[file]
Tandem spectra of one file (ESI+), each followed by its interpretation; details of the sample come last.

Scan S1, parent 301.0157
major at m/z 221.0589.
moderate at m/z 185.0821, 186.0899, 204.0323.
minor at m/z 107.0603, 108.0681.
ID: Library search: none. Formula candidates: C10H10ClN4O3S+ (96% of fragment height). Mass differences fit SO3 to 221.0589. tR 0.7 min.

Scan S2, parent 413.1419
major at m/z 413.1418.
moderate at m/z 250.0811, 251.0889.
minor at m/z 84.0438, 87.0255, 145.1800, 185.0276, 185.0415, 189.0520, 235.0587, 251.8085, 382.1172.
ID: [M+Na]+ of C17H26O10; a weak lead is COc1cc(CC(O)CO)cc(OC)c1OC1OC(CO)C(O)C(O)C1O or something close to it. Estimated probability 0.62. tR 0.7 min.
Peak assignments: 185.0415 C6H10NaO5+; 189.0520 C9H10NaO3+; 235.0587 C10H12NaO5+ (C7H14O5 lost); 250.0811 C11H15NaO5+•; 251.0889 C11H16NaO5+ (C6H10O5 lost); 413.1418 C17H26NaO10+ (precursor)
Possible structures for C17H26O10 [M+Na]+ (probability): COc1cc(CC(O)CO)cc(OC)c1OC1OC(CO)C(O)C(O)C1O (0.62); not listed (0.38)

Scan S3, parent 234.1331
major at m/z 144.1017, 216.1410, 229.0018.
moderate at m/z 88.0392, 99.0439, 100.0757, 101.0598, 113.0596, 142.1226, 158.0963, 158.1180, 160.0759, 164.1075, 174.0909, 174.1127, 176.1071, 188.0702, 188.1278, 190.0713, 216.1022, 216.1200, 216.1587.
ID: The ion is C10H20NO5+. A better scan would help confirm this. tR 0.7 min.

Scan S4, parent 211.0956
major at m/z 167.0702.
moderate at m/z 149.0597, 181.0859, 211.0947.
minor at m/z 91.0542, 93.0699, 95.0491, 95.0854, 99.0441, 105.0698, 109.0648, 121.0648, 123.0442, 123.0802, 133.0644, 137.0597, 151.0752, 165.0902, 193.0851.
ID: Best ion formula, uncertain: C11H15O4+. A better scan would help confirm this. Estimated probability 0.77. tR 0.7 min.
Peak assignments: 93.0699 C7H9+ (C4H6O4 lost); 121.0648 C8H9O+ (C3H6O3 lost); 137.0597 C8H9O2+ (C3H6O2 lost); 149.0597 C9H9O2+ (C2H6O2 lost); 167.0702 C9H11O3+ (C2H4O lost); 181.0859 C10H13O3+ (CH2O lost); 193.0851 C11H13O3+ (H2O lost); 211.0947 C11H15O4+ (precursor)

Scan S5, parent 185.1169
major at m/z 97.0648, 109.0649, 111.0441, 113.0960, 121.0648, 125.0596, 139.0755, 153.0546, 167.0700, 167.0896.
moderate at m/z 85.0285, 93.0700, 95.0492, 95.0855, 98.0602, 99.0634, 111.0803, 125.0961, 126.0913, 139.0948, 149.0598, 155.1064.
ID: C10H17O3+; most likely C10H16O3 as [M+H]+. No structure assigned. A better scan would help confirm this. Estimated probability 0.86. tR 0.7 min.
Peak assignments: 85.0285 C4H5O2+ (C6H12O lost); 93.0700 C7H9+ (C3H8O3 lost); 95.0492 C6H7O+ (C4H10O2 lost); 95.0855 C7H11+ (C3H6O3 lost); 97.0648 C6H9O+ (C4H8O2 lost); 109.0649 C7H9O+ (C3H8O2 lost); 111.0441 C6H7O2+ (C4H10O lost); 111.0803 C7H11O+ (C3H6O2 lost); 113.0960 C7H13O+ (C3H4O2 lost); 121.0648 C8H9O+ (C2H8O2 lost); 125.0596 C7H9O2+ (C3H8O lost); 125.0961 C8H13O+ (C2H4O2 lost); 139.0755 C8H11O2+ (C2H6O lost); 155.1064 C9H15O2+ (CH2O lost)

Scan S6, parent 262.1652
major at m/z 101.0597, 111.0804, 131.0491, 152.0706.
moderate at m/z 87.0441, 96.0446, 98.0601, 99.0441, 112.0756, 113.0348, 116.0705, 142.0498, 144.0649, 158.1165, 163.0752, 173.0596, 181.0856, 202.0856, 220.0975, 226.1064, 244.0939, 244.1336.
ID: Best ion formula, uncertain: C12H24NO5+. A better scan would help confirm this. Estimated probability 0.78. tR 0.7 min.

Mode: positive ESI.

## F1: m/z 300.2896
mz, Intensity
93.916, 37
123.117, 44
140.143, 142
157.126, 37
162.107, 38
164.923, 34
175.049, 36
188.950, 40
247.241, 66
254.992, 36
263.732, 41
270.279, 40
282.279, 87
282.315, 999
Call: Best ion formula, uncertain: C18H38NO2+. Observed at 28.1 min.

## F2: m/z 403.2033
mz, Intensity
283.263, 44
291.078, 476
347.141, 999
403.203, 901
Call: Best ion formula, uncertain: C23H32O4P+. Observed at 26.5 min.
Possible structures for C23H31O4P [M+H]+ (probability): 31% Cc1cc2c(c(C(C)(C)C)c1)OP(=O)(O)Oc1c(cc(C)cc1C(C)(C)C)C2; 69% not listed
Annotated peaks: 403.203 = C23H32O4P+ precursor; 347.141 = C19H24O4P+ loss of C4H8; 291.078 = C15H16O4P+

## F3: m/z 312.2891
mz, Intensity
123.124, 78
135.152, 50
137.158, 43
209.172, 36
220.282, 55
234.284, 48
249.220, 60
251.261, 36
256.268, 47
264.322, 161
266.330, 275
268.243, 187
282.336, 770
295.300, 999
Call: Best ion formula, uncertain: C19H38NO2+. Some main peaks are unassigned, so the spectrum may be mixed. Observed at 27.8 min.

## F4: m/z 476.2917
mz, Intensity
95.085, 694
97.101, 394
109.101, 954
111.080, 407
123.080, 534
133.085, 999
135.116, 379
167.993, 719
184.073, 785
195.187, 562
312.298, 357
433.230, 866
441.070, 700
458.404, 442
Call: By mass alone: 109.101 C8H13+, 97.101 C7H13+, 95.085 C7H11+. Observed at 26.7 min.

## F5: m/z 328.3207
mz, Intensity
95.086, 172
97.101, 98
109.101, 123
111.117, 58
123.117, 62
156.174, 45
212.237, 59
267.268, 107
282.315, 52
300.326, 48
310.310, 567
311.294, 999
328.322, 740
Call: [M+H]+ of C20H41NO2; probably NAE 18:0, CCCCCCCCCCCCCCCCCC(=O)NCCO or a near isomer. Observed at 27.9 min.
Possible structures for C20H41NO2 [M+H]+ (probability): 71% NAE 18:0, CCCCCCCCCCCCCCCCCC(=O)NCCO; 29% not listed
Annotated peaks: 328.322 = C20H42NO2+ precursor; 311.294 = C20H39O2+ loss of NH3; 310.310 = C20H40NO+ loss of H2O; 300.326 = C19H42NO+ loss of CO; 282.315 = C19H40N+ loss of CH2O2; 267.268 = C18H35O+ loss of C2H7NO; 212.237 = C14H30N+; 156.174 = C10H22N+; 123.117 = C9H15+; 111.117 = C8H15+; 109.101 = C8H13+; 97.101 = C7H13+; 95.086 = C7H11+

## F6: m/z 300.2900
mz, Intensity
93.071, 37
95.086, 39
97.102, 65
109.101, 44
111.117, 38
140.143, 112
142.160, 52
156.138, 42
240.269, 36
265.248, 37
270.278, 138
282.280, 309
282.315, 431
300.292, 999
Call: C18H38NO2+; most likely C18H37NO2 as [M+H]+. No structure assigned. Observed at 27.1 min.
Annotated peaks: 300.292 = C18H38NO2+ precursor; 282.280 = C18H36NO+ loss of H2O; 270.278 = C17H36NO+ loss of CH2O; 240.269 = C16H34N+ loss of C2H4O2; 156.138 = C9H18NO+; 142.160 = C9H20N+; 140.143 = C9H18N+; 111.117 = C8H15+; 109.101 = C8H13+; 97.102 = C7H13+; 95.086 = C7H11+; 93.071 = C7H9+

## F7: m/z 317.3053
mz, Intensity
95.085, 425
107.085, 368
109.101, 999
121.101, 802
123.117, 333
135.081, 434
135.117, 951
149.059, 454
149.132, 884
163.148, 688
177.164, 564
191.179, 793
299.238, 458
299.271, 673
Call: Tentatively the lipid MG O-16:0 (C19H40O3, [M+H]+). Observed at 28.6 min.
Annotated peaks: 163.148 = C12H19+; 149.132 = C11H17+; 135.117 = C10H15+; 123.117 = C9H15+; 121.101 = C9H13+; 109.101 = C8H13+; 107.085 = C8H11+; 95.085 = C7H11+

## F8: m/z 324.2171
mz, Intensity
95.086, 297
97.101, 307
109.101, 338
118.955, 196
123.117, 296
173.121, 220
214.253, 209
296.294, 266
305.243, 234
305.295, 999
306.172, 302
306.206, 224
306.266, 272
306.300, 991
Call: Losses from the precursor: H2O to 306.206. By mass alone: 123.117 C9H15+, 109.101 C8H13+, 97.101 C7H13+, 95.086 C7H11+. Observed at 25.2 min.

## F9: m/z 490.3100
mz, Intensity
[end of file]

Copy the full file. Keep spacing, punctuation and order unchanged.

Tandem spectra of one file (ESI+), each followed by its interpretation; details of the sample come last.

Scan S1, parent 301.0157
major at m/z 221.0589.
moderate at m/z 185.0821, 186.0899, 204.0323.
minor at m/z 107.0603, 108.0681.
ID: Library search: none. Formula candidates: C10H10ClN4O3S+ (96% of fragment height). Mass differences fit SO3 to 221.0589. tR 0.7 min.

Scan S2, parent 413.1419
major at m/z 413.1418.
moderate at m/z 250.0811, 251.0889.
minor at m/z 84.0438, 87.0255, 145.1800, 185.0276, 185.0415, 189.0520, 235.0587, 251.8085, 382.1172.
ID: [M+Na]+ of C17H26O10; a weak lead is COc1cc(CC(O)CO)cc(OC)c1OC1OC(CO)C(O)C(O)C1O or something close to it. Estimated probability 0.62. tR 0.7 min.
Peak assignments: 185.0415 C6H10NaO5+; 189.0520 C9H10NaO3+; 235.0587 C10H12NaO5+ (C7H14O5 lost); 250.0811 C11H15NaO5+•; 251.0889 C11H16NaO5+ (C6H10O5 lost); 413.1418 C17H26NaO10+ (precursor)
Possible structures for C17H26O10 [M+Na]+ (probability): COc1cc(CC(O)CO)cc(OC)c1OC1OC(CO)C(O)C(O)C1O (0.62); not listed (0.38)

Scan S3, parent 234.1331
major at m/z 144.1017, 216.1410, 229.0018.
moderate at m/z 88.0392, 99.0439, 100.0757, 101.0598, 113.0596, 142.1226, 158.0963, 158.1180, 160.0759, 164.1075, 174.0909, 174.1127, 176.1071, 188.0702, 188.1278, 190.0713, 216.1022, 216.1200, 216.1587.
ID: The ion is C10H20NO5+. A better scan would help confirm this. tR 0.7 min.

Scan S4, parent 211.0956
major at m/z 167.0702.
moderate at m/z 149.0597, 181.0859, 211.0947.
minor at m/z 91.0542, 93.0699, 95.0491, 95.0854, 99.0441, 105.0698, 109.0648, 121.0648, 123.0442, 123.0802, 133.0644, 137.0597, 151.0752, 165.0902, 193.0851.
ID: Best ion formula, uncertain: C11H15O4+. A better scan would help confirm this. Estimated probability 0.77. tR 0.7 min.
Peak assignments: 93.0699 C7H9+ (C4H6O4 lost); 121.0648 C8H9O+ (C3H6O3 lost); 137.0597 C8H9O2+ (C3H6O2 lost); 149.0597 C9H9O2+ (C2H6O2 lost); 167.0702 C9H11O3+ (C2H4O lost); 181.0859 C10H13O3+ (CH2O lost); 193.0851 C11H13O3+ (H2O lost); 211.0947 C11H15O4+ (precursor)

Scan S5, parent 185.1169
major at m/z 97.0648, 109.0649, 111.0441, 113.0960, 121.0648, 125.0596, 139.0755, 153.0546, 167.0700, 167.0896.
moderate at m/z 85.0285, 93.0700, 95.0492, 95.0855, 98.0602, 99.0634, 111.0803, 125.0961, 126.0913, 139.0948, 149.0598, 155.1064.
ID: C10H17O3+; most likely C10H16O3 as [M+H]+. No structure assigned. A better scan would help confirm this. Estimated probability 0.86. tR 0.7 min.
Peak assignments: 85.0285 C4H5O2+ (C6H12O lost); 93.0700 C7H9+ (C3H8O3 lost); 95.0492 C6H7O+ (C4H10O2 lost); 95.0855 C7H11+ (C3H6O3 lost); 97.0648 C6H9O+ (C4H8O2 lost); 109.0649 C7H9O+ (C3H8O2 lost); 111.0441 C6H7O2+ (C4H10O lost); 111.0803 C7H11O+ (C3H6O2 lost); 113.0960 C7H13O+ (C3H4O2 lost); 121.0648 C8H9O+ (C2H8O2 lost); 125.0596 C7H9O2+ (C3H8O lost); 125.0961 C8H13O+ (C2H4O2 lost); 139.0755 C8H11O2+ (C2H6O lost); 155.1064 C9H15O2+ (CH2O lost)

Scan S6, parent 262.1652
major at m/z 101.0597, 111.0804, 131.0491, 152.0706.
moderate at m/z 87.0441, 96.0446, 98.0601, 99.0441, 112.0756, 113.0348, 116.0705, 142.0498, 144.0649, 158.1165, 163.0752, 173.0596, 181.0856, 202.0856, 220.0975, 226.1064, 244.0939, 244.1336.
ID: Best ion formula, uncertain: C12H24NO5+. A better scan would help confirm this. Estimated probability 0.78. tR 0.7 min.

Mode: positive ESI.

## F1: m/z 300.2896
mz, Intensity
93.916, 37
123.117, 44
140.143, 142
157.126, 37
162.107, 38
164.923, 34
175.049, 36
188.950, 40
247.241, 66
254.992, 36
263.732, 41
270.279, 40
282.279, 87
282.315, 999
Call: Best ion formula, uncertain: C18H38NO2+. Observed at 28.1 min.

## F2: m/z 403.2033
mz, Intensity
283.263, 44
291.078, 476
347.141, 999
403.203, 901
Call: Best ion formula, uncertain: C23H32O4P+. Observed at 26.5 min.
Possible structures for C23H31O4P [M+H]+ (probability): 31% Cc1cc2c(c(C(C)(C)C)c1)OP(=O)(O)Oc1c(cc(C)cc1C(C)(C)C)C2; 69% not listed
Annotated peaks: 403.203 = C23H32O4P+ precursor; 347.141 = C19H24O4P+ loss of C4H8; 291.078 = C15H16O4P+

## F3: m/z 312.2891
mz, Intensity
123.124, 78
135.152, 50
137.158, 43
209.172, 36
220.282, 55
234.284, 48
249.220, 60
251.261, 36
256.268, 47
264.322, 161
266.330, 275
268.243, 187
282.336, 770
295.300, 999
Call: Best ion formula, uncertain: C19H38NO2+. Some main peaks are unassigned, so the spectrum may be mixed. Observed at 27.8 min.

## F4: m/z 476.2917
mz, Intensity
95.085, 694
97.101, 394
109.101, 954
111.080, 407
123.080, 534
133.085, 999
135.116, 379
167.993, 719
184.073, 785
195.187, 562
312.298, 357
433.230, 866
441.070, 700
458.404, 442
Call: By mass alone: 109.101 C8H13+, 97.101 C7H13+, 95.085 C7H11+. Observed at 26.7 min.

## F5: m/z 328.3207
mz, Intensity
95.086, 172
97.101, 98
109.101, 123
111.117, 58
123.117, 62
156.174, 45
212.237, 59
267.268, 107
282.315, 52
300.326, 48
310.310, 567
311.294, 999
328.322, 740
Call: [M+H]+ of C20H41NO2; probably NAE 18:0, CCCCCCCCCCCCCCCCCC(=O)NCCO or a near isomer. Observed at 27.9 min.
Possible structures for C20H41NO2 [M+H]+ (probability): 71% NAE 18:0, CCCCCCCCCCCCCCCCCC(=O)NCCO; 29% not listed
Annotated peaks: 328.322 = C20H42NO2+ precursor; 311.294 = C20H39O2+ loss of NH3; 310.310 = C20H40NO+ loss of H2O; 300.326 = C19H42NO+ loss of CO; 282.315 = C19H40N+ loss of CH2O2; 267.268 = C18H35O+ loss of C2H7NO; 212.237 = C14H30N+; 156.174 = C10H22N+; 123.117 = C9H15+; 111.117 = C8H15+; 109.101 = C8H13+; 97.101 = C7H13+; 95.086 = C7H11+

## F6: m/z 300.2900
mz, Intensity
93.071, 37
95.086, 39
97.102, 65
109.101, 44
111.117, 38
140.143, 112
142.160, 52
156.138, 42
240.269, 36
265.248, 37
270.278, 138
282.280, 309
282.315, 431
300.292, 999
Call: C18H38NO2+; most likely C18H37NO2 as [M+H]+. No structure assigned. Observed at 27.1 min.
Annotated peaks: 300.292 = C18H38NO2+ precursor; 282.280 = C18H36NO+ loss of H2O; 270.278 = C17H36NO+ loss of CH2O; 240.269 = C16H34N+ loss of C2H4O2; 156.138 = C9H18NO+; 142.160 = C9H20N+; 140.143 = C9H18N+; 111.117 = C8H15+; 109.101 = C8H13+; 97.102 = C7H13+; 95.086 = C7H11+; 93.071 = C7H9+

## F7: m/z 317.3053
mz, Intensity
95.085, 425
107.085, 368
109.101, 999
121.101, 802
123.117, 333
135.081, 434
135.117, 951
149.059, 454
149.132, 884
163.148, 688
177.164, 564
191.179, 793
299.238, 458
299.271, 673
Call: Tentatively the lipid MG O-16:0 (C19H40O3, [M+H]+). Observed at 28.6 min.
Annotated peaks: 163.148 = C12H19+; 149.132 = C11H17+; 135.117 = C10H15+; 123.117 = C9H15+; 121.101 = C9H13+; 109.101 = C8H13+; 107.085 = C8H11+; 95.085 = C7H11+

## F8: m/z 324.2171
mz, Intensity
95.086, 297
97.101, 307
109.101, 338
118.955, 196
123.117, 296
173.121, 220
214.253, 209
296.294, 266
305.243, 234
305.295, 999
306.172, 302
306.206, 224
306.266, 272
306.300, 991
Call: Losses from the precursor: H2O to 306.206. By mass alone: 123.117 C9H15+, 109.101 C8H13+, 97.101 C7H13+, 95.086 C7H11+. Observed at 25.2 min.

## F9: m/z 490.3100
mz, Intensity